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dc.contributor.authorOliva, María A.-
dc.date.accessioned2017-07-14T11:59:28Z-
dc.date.available2017-07-14T11:59:28Z-
dc.date.issued2016-09-09-
dc.identifier.citationFrontiers in Molecular Biosciences 3: 51 (2016)-
dc.identifier.issn2296-889X-
dc.identifier.urihttp://hdl.handle.net/10261/153033-
dc.description.abstractBacterial extrachromosomal DNAs often contribute to virulence in pathogenic organisms or facilitate adaptation to particular environments. The transmission of genetic information from one generation to the next requires sufficient partitioning of DNA molecules to ensure that at least one copy reaches each side of the division plane and is inherited by the daughter cells. Segregation of the bacterial chromosome occurs during or after replication and probably involves a strategy in which several protein complexes participate to modify the folding pattern and distribution first of the origin domain and then of the rest of the chromosome. Low-copy number plasmids rely on specialized partitioning systems, which in some cases use a mechanism that show striking similarity to eukaryotic DNA segregation. Overall, there have been multiple systems implicated in the dynamic transport of DNA cargo to a new cellular position during the cell cycle but most seem to share a common initial DNA partitioning step, involving the formation of a nucleoprotein complex called the segrosome. The particular features and complex topologies of individual segrosomes depend on both the nature of the DNA binding protein involved and on the recognized centromeric DNA sequence, both of which vary across systems. The combination of in vivo and in vitro approaches, with structural biology has significantly furthered our understanding of the mechanisms underlying DNA trafficking in bacteria. Here, I discuss recent advances and the molecular details of the DNA segregation machinery, focusing on the formation of the segrosome complex.-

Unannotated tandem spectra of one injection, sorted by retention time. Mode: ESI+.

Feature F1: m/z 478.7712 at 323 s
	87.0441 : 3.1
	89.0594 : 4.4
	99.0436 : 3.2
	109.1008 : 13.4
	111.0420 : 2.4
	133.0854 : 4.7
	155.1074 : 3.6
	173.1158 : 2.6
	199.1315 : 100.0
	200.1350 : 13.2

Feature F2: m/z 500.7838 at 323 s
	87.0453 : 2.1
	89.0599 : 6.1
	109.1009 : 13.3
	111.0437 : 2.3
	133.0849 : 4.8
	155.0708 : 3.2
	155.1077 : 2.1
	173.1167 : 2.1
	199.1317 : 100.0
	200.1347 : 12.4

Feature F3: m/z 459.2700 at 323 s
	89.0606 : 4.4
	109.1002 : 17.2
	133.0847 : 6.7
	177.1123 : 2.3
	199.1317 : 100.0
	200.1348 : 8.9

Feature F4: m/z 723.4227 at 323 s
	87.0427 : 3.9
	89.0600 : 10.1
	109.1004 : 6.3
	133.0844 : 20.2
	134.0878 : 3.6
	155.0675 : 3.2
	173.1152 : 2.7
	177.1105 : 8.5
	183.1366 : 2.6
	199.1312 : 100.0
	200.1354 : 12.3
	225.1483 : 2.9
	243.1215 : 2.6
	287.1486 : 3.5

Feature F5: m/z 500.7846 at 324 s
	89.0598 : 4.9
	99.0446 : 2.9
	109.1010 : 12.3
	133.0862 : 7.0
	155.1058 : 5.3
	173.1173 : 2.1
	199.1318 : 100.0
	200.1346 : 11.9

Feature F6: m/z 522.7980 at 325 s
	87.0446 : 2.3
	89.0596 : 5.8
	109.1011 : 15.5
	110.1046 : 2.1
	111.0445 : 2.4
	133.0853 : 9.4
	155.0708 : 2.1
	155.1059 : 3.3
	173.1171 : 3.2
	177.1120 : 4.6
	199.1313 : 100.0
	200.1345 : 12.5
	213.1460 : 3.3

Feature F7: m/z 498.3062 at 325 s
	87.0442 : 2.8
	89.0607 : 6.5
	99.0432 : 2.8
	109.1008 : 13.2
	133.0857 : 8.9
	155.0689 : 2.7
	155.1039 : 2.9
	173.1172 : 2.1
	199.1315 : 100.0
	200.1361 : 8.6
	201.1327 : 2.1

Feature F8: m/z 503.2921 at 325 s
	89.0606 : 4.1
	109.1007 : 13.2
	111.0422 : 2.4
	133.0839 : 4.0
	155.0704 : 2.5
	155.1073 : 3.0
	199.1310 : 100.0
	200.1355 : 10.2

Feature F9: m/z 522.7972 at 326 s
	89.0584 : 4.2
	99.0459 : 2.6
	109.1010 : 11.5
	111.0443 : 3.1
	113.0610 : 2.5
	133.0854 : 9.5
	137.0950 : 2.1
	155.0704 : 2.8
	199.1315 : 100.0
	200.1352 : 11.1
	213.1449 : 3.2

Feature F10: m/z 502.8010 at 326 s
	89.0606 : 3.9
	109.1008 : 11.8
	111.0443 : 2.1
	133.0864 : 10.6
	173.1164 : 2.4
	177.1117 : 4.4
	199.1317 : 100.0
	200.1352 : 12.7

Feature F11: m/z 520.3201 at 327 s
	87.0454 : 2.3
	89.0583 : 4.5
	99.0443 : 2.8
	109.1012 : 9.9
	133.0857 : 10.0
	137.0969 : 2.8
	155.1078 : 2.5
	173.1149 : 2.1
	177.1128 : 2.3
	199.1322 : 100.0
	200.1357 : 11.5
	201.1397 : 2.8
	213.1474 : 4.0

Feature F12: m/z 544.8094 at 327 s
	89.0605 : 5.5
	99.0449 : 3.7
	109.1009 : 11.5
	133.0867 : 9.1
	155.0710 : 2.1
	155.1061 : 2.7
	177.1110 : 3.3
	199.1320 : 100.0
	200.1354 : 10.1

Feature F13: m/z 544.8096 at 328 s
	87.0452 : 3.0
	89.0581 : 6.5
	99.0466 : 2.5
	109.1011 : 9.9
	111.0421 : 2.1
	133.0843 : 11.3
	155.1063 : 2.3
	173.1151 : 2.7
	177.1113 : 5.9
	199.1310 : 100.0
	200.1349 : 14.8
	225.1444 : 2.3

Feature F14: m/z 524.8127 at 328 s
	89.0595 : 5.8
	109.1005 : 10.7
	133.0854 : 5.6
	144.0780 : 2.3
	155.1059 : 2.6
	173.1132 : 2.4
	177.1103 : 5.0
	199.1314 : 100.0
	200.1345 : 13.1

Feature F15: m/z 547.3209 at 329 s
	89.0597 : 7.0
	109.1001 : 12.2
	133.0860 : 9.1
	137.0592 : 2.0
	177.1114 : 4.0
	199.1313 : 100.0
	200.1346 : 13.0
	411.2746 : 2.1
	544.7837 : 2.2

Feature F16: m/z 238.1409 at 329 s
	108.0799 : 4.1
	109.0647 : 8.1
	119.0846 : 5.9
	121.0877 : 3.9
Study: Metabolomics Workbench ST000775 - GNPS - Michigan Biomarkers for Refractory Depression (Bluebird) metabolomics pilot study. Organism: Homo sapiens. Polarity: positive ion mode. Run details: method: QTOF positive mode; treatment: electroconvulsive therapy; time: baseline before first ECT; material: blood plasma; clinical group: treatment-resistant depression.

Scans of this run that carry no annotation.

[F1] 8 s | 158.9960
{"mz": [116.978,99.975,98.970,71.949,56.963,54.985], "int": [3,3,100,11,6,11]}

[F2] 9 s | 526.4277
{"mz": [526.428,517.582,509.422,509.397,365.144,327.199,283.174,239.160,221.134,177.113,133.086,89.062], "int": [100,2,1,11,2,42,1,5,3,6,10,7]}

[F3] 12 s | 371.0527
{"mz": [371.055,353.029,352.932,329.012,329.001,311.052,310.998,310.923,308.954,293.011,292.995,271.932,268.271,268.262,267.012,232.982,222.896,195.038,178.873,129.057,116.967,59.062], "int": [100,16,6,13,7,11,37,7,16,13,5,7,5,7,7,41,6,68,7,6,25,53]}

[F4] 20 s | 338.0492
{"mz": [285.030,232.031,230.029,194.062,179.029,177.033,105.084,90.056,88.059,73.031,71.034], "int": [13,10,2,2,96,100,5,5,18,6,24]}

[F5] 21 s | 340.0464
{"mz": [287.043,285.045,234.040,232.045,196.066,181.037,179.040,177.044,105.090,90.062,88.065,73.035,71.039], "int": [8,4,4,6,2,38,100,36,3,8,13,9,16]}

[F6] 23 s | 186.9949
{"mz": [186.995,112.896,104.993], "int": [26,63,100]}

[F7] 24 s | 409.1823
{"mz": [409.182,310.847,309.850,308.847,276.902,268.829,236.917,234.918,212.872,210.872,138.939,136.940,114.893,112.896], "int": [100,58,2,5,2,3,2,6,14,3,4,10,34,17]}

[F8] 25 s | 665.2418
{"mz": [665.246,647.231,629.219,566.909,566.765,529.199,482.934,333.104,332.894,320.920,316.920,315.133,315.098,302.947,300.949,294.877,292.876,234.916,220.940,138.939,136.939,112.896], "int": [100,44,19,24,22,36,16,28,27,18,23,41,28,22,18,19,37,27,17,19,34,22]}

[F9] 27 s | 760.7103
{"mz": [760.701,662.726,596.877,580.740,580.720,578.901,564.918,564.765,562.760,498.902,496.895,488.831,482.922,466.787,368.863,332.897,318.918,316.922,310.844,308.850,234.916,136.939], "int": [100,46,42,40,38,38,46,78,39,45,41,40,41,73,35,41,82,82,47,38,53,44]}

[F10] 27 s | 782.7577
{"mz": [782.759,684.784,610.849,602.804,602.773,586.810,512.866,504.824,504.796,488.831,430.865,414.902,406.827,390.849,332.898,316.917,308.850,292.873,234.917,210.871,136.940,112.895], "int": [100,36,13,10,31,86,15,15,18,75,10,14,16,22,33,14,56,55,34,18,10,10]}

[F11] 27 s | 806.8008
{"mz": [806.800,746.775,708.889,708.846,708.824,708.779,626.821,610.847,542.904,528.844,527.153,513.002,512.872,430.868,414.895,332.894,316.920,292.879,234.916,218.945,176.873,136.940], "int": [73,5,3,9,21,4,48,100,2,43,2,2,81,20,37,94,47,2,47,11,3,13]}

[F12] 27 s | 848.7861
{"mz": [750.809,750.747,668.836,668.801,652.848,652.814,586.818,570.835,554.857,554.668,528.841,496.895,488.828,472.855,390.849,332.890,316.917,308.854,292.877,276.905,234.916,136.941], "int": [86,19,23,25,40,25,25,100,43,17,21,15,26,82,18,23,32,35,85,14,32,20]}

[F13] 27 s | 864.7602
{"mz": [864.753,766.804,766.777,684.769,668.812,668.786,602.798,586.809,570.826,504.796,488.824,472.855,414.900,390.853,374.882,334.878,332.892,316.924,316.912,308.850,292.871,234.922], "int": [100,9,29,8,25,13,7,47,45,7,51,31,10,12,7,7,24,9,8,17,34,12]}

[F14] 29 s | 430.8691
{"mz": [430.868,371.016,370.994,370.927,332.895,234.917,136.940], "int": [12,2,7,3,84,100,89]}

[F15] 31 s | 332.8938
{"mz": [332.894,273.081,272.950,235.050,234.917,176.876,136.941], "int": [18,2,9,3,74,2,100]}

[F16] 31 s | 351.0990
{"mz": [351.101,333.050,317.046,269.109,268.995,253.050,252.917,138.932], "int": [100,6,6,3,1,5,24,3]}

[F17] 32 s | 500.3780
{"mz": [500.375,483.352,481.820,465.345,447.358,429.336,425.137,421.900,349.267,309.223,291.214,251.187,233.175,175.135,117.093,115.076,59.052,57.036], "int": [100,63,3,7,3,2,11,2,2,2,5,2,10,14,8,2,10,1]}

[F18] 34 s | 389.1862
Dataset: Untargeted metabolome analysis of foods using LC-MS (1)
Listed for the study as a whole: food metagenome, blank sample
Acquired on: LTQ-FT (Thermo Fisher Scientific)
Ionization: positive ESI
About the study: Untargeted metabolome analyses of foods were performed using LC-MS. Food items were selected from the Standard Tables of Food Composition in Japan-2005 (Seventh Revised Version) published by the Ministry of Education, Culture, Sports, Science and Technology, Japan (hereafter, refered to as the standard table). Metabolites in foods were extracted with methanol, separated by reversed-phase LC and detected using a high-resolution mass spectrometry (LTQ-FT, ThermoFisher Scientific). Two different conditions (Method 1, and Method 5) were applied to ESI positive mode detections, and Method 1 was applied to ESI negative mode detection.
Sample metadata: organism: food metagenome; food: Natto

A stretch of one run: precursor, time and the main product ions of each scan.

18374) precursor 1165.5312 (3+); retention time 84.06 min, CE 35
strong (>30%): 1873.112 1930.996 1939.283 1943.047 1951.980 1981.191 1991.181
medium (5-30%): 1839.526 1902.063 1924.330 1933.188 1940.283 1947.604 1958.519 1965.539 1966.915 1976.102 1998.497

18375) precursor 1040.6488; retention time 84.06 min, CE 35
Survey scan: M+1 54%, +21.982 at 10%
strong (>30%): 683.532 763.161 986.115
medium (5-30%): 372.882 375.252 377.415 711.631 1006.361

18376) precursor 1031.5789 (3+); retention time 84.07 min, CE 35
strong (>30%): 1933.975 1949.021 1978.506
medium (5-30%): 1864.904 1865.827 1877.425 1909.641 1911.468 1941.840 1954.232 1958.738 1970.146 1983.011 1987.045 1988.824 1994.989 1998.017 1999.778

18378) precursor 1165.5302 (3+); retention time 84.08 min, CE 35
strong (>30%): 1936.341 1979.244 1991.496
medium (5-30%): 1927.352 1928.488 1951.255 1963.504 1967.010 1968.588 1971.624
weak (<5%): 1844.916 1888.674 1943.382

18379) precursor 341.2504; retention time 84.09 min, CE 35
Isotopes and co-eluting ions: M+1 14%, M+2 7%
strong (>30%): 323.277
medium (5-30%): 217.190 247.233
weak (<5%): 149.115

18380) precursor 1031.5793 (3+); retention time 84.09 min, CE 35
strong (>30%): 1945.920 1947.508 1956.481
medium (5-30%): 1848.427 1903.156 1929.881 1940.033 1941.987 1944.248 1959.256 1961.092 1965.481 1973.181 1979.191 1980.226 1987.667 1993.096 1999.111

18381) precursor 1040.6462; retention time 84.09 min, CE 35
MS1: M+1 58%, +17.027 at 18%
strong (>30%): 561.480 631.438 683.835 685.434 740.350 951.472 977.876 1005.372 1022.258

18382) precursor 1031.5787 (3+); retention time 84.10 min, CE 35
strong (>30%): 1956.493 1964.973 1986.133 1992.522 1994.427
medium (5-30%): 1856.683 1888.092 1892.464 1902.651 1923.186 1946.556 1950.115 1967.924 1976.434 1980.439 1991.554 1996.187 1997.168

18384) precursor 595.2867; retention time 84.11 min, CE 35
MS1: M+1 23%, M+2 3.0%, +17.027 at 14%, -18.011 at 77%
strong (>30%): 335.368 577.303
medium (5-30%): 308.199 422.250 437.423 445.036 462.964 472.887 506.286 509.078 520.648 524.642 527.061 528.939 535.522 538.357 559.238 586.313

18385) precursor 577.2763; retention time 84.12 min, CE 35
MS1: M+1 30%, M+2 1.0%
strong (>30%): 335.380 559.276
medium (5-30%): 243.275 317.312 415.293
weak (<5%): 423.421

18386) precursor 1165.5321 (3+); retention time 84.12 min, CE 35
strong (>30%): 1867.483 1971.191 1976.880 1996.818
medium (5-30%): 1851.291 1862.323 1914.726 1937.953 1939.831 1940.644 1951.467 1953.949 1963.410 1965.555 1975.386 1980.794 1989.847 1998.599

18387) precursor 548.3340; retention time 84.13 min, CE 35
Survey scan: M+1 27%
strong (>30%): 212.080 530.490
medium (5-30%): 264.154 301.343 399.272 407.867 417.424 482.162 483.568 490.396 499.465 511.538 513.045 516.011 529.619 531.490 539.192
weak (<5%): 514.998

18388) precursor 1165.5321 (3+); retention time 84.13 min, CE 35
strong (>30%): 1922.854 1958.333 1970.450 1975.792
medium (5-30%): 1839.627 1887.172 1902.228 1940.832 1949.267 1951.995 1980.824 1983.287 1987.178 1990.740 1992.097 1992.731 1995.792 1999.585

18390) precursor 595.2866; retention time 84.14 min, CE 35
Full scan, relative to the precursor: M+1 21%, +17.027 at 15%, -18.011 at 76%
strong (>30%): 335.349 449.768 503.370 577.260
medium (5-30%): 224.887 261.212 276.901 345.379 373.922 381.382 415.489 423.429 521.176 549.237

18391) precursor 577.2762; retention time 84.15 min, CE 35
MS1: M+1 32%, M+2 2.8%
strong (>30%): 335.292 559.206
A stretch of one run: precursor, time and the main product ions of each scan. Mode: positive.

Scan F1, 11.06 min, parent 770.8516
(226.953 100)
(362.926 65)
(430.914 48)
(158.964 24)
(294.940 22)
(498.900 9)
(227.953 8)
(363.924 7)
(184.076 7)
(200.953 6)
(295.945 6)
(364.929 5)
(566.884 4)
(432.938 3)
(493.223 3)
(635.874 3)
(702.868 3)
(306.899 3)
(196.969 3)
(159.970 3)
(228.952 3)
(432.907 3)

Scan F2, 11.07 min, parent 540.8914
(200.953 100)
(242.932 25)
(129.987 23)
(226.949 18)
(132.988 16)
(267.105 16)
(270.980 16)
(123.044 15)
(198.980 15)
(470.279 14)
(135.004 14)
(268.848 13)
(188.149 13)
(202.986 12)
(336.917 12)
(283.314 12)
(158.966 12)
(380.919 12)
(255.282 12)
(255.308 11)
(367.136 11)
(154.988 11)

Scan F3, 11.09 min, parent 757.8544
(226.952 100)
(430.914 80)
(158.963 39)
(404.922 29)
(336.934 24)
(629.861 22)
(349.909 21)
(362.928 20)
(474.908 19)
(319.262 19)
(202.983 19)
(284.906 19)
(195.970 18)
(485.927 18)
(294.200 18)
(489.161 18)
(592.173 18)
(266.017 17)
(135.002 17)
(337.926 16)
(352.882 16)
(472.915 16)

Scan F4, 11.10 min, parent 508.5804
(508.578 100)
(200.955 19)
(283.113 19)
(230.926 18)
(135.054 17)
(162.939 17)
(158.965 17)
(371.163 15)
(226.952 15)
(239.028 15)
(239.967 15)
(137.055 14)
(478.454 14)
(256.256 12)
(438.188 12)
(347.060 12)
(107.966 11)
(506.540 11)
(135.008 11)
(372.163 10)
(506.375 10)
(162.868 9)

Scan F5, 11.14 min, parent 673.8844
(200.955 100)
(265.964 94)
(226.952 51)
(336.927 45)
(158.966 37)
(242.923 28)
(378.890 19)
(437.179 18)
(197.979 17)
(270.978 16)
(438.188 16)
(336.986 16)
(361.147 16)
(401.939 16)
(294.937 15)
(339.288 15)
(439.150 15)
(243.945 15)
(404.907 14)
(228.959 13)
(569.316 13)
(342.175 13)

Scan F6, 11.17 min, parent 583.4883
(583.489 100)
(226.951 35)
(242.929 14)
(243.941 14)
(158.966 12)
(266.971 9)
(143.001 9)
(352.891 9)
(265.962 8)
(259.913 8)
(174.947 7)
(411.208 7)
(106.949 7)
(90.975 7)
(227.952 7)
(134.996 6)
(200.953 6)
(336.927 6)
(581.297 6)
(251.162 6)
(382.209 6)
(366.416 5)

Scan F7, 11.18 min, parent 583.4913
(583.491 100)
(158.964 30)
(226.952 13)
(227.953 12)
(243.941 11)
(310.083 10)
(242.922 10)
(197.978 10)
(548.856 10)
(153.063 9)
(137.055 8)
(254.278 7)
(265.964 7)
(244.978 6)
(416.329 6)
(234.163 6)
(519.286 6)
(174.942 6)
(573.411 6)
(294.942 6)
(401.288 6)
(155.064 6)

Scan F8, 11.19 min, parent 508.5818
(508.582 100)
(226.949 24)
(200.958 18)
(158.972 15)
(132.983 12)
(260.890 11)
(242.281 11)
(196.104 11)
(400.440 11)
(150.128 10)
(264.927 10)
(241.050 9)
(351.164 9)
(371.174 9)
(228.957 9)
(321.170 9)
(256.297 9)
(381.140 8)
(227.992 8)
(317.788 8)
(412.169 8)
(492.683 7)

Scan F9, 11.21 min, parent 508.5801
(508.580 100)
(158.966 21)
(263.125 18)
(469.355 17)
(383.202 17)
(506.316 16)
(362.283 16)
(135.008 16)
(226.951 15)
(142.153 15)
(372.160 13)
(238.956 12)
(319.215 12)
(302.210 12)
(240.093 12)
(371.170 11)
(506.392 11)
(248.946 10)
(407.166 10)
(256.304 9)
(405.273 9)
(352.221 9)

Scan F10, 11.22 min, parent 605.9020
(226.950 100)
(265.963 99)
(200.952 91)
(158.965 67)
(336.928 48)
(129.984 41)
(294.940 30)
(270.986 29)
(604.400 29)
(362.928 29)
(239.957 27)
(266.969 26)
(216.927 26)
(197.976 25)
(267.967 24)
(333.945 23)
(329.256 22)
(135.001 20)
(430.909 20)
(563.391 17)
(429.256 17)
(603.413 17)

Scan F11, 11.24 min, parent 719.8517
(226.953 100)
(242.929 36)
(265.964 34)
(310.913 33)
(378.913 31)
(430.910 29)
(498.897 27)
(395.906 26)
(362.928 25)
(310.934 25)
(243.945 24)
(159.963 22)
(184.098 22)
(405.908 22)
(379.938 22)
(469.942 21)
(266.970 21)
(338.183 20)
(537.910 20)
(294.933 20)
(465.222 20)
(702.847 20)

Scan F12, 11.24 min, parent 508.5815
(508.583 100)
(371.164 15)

dc.description.sponsorshipThis work was supported by the Ministerio de Ciencia e Innovación (grant RYC-2011-07900) and by co-funding grant BFU2013-47014-P from the Ministerio de Economía y Competitividad and European Regional Development Fund.-
dc.publisherFrontiers Media-
dc.relation.isversionofPublisher's version-
dc.rightsopenAccess-
dc.titleSegrosome Complex Formation during DNA Trafficking in Bacterial Cell Division-
dc.typeartículo-
dc.identifier.doi10.3389/fmolb.2016.00051-
dc.description.peerreviewedPeer reviewed-
dc.relation.publisherversionhttp://dx.doi.org/10.3389/fmolb.2016.00051-
dc.date.updated2017-07-14T11:59:28Z-
dc.description.versionPeer Reviewed-
dc.language.rfc3066en-
dc.rights.holderCopyright © 2016 Oliva.-
dc.rights.licensehttp://creativecommons.org/licenses/by/4.0/-
dc.contributor.funderMinisterio de Economía y Competitividad (España)-
dc.contributor.funderMinisterio de Ciencia e Innovación (España)-
dc.contributor.funderEuropean Commission-
dc.relation.csic-
dc.identifier.funderhttp://dx.doi.org/10.13039/501100000780es_ES
dc.identifier.funderhttp://dx.doi.org/10.13039/501100004837es_ES
dc.identifier.funderhttp://dx.doi.org/10.13039/501100003329es_ES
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